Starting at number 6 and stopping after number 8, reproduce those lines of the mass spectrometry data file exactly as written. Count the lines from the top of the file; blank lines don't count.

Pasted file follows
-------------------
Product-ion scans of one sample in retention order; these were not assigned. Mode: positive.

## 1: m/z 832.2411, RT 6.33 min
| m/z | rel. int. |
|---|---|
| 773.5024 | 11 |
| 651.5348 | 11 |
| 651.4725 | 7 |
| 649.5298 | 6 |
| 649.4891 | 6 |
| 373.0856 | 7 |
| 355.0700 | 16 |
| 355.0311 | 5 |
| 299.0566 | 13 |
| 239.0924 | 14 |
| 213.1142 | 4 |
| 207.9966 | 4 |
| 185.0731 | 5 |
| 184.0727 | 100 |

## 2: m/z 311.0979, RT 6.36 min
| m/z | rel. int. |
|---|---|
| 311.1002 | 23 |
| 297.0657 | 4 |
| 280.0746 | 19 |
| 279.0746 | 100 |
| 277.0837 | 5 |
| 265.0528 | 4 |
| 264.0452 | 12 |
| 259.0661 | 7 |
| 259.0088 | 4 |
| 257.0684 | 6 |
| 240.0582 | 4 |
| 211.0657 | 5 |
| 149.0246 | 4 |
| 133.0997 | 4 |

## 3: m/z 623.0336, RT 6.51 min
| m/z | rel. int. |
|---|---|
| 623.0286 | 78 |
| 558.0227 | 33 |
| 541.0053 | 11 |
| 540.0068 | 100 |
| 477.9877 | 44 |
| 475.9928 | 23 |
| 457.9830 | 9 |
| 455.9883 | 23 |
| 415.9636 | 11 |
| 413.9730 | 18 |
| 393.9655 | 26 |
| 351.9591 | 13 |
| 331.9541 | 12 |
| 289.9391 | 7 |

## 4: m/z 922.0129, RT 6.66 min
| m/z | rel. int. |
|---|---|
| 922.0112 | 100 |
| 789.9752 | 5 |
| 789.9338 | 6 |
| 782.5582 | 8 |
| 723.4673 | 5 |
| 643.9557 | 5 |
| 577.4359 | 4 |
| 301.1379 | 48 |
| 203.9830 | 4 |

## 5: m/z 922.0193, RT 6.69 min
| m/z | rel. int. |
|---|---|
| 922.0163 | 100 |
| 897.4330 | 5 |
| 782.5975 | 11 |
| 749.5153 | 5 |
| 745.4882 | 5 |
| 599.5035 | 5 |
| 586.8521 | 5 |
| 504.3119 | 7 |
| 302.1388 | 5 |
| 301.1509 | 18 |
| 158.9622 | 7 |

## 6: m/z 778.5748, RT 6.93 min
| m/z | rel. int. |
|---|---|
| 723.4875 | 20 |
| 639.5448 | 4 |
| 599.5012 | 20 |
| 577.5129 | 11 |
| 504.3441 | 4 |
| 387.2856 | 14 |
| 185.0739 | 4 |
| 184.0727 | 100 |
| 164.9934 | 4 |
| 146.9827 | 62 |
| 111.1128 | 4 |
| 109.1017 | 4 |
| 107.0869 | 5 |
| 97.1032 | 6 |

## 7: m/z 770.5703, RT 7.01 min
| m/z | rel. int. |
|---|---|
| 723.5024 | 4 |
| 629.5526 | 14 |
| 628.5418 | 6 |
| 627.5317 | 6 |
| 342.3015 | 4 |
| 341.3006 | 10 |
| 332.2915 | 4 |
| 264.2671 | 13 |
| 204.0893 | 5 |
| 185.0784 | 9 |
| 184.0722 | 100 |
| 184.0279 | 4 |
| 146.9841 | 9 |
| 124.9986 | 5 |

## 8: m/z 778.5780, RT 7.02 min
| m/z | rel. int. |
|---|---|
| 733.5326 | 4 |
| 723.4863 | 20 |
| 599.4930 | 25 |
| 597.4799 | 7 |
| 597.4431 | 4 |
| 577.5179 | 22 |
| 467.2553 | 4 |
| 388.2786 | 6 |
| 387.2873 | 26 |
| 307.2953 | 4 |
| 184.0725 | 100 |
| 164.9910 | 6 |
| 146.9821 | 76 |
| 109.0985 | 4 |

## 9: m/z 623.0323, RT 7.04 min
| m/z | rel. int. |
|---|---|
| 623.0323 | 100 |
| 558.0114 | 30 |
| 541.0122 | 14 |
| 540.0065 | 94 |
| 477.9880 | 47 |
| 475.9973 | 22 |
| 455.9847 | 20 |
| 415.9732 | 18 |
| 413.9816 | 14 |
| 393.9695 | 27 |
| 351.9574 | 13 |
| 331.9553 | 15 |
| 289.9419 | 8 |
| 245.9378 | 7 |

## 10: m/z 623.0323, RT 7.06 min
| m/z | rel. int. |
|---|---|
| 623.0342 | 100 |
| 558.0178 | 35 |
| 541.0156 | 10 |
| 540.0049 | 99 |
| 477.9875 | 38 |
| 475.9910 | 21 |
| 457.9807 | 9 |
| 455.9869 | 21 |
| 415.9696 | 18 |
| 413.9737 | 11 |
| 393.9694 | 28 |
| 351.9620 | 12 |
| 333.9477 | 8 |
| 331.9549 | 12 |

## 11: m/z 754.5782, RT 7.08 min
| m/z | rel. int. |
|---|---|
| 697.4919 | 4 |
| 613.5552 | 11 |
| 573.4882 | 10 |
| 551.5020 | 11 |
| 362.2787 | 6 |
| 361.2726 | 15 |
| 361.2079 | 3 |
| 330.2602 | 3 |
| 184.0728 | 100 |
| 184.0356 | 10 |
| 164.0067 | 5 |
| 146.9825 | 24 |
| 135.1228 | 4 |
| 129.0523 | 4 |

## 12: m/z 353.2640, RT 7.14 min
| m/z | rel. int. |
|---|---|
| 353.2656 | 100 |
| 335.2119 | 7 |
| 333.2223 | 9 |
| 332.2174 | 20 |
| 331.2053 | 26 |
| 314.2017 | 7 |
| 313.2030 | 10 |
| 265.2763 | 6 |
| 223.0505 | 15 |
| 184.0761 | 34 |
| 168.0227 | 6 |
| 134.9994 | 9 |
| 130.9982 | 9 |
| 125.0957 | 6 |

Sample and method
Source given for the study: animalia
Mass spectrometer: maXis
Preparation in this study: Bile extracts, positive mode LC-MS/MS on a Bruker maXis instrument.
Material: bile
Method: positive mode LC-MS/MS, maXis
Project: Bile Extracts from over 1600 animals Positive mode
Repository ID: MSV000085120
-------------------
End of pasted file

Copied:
| 651.5348 | 11 |
| 651.4725 | 7 |
| 649.5298 | 6 |